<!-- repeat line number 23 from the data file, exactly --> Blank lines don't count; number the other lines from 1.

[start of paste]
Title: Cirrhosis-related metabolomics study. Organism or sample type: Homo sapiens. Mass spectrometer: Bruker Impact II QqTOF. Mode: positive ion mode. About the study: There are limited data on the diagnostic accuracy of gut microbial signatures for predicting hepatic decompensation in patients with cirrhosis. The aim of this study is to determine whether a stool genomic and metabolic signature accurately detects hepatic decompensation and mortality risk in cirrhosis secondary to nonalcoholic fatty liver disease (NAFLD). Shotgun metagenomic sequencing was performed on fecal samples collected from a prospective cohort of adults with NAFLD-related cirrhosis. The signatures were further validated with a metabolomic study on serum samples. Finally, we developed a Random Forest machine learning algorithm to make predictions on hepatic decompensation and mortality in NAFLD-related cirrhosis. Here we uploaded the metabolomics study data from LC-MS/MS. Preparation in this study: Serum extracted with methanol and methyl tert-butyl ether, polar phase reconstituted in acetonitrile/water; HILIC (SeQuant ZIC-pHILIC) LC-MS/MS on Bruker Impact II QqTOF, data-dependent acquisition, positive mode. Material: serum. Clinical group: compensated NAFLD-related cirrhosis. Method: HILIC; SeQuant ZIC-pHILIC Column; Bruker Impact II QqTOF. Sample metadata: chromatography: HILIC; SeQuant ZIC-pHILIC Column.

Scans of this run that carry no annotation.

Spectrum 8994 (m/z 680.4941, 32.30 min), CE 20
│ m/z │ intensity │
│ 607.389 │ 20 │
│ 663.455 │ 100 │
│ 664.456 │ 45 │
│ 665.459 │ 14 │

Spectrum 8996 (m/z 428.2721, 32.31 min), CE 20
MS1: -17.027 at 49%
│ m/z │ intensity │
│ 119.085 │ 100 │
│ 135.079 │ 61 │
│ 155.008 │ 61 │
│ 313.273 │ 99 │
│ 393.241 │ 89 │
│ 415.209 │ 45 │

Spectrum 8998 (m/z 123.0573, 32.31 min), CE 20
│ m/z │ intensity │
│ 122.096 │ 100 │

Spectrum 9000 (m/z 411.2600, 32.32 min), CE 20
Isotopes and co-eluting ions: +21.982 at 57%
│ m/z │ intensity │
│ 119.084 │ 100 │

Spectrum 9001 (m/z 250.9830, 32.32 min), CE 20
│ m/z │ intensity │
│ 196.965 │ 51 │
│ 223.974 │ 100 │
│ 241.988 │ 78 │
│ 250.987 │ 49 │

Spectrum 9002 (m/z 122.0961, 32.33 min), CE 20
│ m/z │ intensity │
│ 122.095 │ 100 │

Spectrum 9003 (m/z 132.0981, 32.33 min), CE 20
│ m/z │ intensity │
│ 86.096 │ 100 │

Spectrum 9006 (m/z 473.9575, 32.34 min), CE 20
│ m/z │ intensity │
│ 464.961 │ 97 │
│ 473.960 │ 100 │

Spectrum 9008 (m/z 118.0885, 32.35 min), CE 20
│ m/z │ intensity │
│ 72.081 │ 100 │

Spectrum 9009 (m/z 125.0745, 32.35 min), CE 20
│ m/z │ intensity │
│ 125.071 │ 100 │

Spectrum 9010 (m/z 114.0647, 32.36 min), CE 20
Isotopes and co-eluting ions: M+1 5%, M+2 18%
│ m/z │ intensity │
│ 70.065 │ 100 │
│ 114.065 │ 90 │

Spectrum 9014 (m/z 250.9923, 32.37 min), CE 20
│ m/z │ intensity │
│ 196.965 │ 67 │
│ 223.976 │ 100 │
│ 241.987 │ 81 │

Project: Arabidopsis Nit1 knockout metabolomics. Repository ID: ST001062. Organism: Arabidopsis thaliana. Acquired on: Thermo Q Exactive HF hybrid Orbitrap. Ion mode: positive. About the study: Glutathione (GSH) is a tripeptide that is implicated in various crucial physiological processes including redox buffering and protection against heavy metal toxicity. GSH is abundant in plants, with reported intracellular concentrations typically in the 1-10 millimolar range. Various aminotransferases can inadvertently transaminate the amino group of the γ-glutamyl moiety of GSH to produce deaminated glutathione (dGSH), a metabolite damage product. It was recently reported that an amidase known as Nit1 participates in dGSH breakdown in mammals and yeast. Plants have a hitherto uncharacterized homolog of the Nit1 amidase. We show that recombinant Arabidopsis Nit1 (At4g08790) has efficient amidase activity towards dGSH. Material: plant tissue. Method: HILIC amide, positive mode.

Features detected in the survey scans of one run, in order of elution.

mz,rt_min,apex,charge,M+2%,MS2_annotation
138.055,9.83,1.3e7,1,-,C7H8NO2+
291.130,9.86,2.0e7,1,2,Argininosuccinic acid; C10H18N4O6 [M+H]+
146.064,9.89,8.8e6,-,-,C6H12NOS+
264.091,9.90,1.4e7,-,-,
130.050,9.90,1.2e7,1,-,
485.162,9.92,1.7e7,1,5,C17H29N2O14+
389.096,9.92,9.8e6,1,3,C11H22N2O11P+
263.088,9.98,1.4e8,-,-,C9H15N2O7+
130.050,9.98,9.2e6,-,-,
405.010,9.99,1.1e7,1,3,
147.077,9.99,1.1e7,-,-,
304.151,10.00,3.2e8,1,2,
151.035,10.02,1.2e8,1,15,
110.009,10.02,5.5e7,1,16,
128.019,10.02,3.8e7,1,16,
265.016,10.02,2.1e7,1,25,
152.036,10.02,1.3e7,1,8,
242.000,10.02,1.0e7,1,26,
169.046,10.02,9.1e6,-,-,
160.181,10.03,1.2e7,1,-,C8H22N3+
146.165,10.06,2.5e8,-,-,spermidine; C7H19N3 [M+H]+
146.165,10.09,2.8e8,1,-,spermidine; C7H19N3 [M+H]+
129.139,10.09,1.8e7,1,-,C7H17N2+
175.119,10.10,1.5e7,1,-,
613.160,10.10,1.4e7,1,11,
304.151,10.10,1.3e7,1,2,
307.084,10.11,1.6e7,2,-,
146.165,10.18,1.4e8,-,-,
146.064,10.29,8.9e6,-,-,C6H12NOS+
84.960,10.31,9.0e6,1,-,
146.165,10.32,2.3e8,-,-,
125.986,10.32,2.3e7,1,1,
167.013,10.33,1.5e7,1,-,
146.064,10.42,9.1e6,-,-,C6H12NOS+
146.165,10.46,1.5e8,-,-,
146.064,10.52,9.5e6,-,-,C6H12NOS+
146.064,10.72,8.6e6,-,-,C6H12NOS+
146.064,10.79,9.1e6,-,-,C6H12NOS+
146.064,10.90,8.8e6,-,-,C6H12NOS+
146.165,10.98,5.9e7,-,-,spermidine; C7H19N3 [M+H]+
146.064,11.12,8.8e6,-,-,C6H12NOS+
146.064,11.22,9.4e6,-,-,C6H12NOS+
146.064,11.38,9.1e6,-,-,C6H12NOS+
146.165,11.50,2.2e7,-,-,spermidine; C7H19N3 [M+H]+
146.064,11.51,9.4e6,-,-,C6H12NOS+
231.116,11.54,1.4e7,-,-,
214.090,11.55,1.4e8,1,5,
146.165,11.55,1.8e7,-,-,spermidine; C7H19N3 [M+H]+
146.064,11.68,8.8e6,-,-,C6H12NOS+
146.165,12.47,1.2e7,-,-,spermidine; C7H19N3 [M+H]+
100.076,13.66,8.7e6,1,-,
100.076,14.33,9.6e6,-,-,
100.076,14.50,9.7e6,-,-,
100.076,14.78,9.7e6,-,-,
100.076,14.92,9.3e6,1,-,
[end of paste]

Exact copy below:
│ m/z │ intensity │